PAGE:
By Jonathan Caves
Overall I really enjoyed the production and I am glad to say that the masks did not, at least to my ear, interfere with the singing. I also must state up front that this is indeed a very literal production – I did not see anything that wasn’t in the libretto – Wotan didn’t kill Loge, no one sat at a bar drinking martinis – it was werktreue all be it in a very fantastical form.
I won’t describe too much of what I saw (I know some people reading this are attending later performances) but more my impressions.
The stage really is very heavily raked – but it did not seem to impact the singers too much – though, especially in the case of the Gods, they did spend a lot of time standing, or sitting, on small unraked platforms on either side of the central rotating circle. I only noticed one fall and that was by Loge and he quickly recovered – in fact it was so well done I almost thought it might be on purpose.
I found the use of actors/avatars was hit and miss. In the case of the three Loge’s they really helped to emphazise that he is a spirit – but for Frika I thought that her avatar was some what unnecessary. Also when Flicka wiggled her hands, which are at the end of very long arms, they made an audible clanking noise that was distracting.
Wotan seemed to have several different forms and he was constantly changing between them (including one which I would not have expected to see until Siegfried).
Alberich (superbly played by Seattle Opera favorite Richard Paul Fink) was without an avatar but he had a mask. I found the character to be much less malevolant than in the Wadsworth Ring – I put this down to a mixture of the custom and the acting – both of which had a mildly comic twist. Though the curse scene was darkly played and sung – though with some extremely strange looking characters circling the stage. The transformation to the snake was the best and cleverest I have seen – there was no toad – but the replacement was equally effective and got a good laugh. RPF did not seem to have any problem with the stage and in fact he was jumping around and clicking his heals at the curtain call. I managed to talk to him afterwards and he said he really is enjoying himself. [Note: the image below is from the standalone production of Das Rhiengold and shows Gordon Hawkins as Alberich]
The giants were normal sized though wearing what reminded me of David Bryne’s big suit. They each carried a large lens which when they held it up to their faces hugely magnified their heads – so much so that you only really saw one huge eye – very effective. For some reason the fight (such as it was) was performed by the avatars with the singers singing from the side of the stage – a strange choice.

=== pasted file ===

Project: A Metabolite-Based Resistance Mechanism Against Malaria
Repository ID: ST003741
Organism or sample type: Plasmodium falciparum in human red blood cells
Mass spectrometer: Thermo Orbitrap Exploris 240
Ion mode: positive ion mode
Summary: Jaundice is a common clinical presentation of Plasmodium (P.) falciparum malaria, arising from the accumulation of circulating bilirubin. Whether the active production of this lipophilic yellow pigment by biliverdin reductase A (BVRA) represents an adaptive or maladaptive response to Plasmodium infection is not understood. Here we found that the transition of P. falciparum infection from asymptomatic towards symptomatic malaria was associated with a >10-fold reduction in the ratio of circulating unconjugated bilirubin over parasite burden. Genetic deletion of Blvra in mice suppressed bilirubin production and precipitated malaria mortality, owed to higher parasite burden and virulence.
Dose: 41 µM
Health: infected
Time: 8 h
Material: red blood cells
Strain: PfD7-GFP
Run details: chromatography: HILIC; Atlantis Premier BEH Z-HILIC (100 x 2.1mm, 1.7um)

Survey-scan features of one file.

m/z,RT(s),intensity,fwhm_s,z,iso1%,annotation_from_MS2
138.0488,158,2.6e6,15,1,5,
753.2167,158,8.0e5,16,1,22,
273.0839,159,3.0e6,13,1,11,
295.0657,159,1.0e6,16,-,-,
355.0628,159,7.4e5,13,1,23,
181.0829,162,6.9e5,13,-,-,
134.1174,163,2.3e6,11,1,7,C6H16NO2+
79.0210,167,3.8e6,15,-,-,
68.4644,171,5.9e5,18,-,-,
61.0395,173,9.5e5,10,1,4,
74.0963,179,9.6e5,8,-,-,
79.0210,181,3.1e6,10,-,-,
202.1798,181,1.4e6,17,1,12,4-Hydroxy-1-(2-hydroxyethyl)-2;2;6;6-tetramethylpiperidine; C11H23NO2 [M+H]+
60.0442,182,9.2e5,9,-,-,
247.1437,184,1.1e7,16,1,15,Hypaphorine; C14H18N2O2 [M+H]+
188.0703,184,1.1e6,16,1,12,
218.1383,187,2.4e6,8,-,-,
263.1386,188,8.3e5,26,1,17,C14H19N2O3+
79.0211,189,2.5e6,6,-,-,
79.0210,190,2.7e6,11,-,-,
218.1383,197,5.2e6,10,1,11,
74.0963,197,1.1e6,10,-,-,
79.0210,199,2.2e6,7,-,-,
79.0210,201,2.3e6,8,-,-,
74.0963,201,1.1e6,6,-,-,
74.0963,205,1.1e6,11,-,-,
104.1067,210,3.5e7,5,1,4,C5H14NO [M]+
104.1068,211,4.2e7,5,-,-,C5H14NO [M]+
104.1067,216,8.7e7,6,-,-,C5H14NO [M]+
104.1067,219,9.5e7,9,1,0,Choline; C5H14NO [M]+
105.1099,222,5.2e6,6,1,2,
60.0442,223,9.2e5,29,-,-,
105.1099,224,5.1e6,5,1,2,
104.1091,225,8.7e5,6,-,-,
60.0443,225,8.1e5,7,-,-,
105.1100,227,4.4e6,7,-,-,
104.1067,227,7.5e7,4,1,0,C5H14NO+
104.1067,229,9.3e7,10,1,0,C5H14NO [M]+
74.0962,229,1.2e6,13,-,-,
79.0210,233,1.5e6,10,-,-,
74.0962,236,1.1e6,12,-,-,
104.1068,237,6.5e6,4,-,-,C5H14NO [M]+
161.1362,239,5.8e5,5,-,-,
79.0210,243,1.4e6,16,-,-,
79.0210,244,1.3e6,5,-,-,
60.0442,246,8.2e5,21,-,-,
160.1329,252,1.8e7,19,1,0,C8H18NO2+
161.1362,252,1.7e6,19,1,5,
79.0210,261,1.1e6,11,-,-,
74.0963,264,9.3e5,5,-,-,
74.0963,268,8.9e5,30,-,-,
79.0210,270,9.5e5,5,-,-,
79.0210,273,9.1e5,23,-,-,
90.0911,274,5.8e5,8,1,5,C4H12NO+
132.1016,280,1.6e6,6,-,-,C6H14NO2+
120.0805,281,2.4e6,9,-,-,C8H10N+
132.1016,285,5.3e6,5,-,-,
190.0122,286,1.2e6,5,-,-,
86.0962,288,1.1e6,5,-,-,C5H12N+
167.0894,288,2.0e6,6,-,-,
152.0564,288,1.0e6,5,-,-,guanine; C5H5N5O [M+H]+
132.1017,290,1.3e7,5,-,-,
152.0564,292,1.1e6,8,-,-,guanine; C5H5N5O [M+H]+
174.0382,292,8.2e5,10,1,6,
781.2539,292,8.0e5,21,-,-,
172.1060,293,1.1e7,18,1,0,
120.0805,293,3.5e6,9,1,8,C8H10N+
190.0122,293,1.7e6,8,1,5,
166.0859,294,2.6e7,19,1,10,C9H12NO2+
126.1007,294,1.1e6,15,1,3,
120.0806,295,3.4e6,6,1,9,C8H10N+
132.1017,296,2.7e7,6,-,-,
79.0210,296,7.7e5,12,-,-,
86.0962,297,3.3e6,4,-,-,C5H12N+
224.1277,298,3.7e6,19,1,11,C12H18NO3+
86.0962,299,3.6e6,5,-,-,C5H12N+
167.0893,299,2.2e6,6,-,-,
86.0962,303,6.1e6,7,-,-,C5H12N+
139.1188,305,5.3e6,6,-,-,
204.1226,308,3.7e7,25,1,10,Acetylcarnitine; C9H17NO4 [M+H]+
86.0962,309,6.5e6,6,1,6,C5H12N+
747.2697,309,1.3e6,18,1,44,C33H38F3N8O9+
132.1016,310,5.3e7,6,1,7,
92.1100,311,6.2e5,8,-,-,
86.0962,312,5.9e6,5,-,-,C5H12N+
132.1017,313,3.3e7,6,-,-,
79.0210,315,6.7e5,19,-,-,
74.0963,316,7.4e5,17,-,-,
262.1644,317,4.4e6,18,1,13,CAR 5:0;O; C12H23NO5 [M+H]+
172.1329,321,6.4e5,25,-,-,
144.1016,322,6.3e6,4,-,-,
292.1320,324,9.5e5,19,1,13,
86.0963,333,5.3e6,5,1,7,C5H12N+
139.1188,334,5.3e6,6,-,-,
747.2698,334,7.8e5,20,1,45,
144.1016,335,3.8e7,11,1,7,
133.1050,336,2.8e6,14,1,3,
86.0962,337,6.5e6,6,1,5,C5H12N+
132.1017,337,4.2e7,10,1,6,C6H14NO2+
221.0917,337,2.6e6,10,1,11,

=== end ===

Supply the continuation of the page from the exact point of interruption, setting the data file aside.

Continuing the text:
To my pretty untrained ear the singers all sounded on form – even those wearing masks. I particularly liked Morris Robinson as Fasolt and Arnold Bezuyen as Loge.
There were not as many projections as I expected and they were subtle and appropriate. I don’t know what the slowly moving white lines represented.
I thought the orchesta played superbly – and the pacing seemed good. I am glad to report that they didn’t at any point drown out the singers.
My biggest complaint would be that, as I expected, I found it to be a very impersonal production and this is definitely down to a mixture of the costumes and the staging.The actors just can’t get close to each other. Flicka may have very long arms but she never embraces Wotan (in fact a lot of the time it is her avatar that runs across the stage towards Wotan). We’ll see if things improve this evening with Die Walküre.
The performance ended with a very vocal and long standing ovation – I didn’t hear a single boo. Achim Freyer did not appear.
Some more random thoughts:
My first thought on entering the theatre was how much smaller it seemed from my memories of when I was there for Parsifal in 2005. My seat was about 8 rows from the stage almost in the middle – it was a great location – thanks Mitch!
There was no curtain as such just a lighting effect on the front scrim – so you could sort of watch the crew and singers getting ready. James Conlon entered the pit to thunderous applause – so much for that Ring tradition.
There was a very audible hum coming from backstage – you could clearly hear it during some of the quieter moments.
The performance used a few what I would call “slight of hand” tricks – they were simple and worked well.
In the orchestra section there were only a few empty seats (I couldn’t see the other areas) and most people were attentive and quiet. The young girl beside me seemed bored – she was shuffling in her seat and sighing: though see told her father afterwards that see enjoyed it. Some guy behind me kept sniffing and another person was continually flicking through their program. I only saw two people leave – but as they were sitting near the middle of a row it caused quite a bit of disruption.
I, like must people I have talked to, have no idea what the biplane is for – I think it is connected to Froh (as it was over his head) but beyond that I can’t explain it any further.
Finally one of the Loge avatars had two heads and at least three arms – I am sorry but that immediately made me think of Zaphod Beeblebrox:
This road report is reprinted courtesy of Jonathan Caves. You can follow Jonathan’s adventures in opera and technology over at: .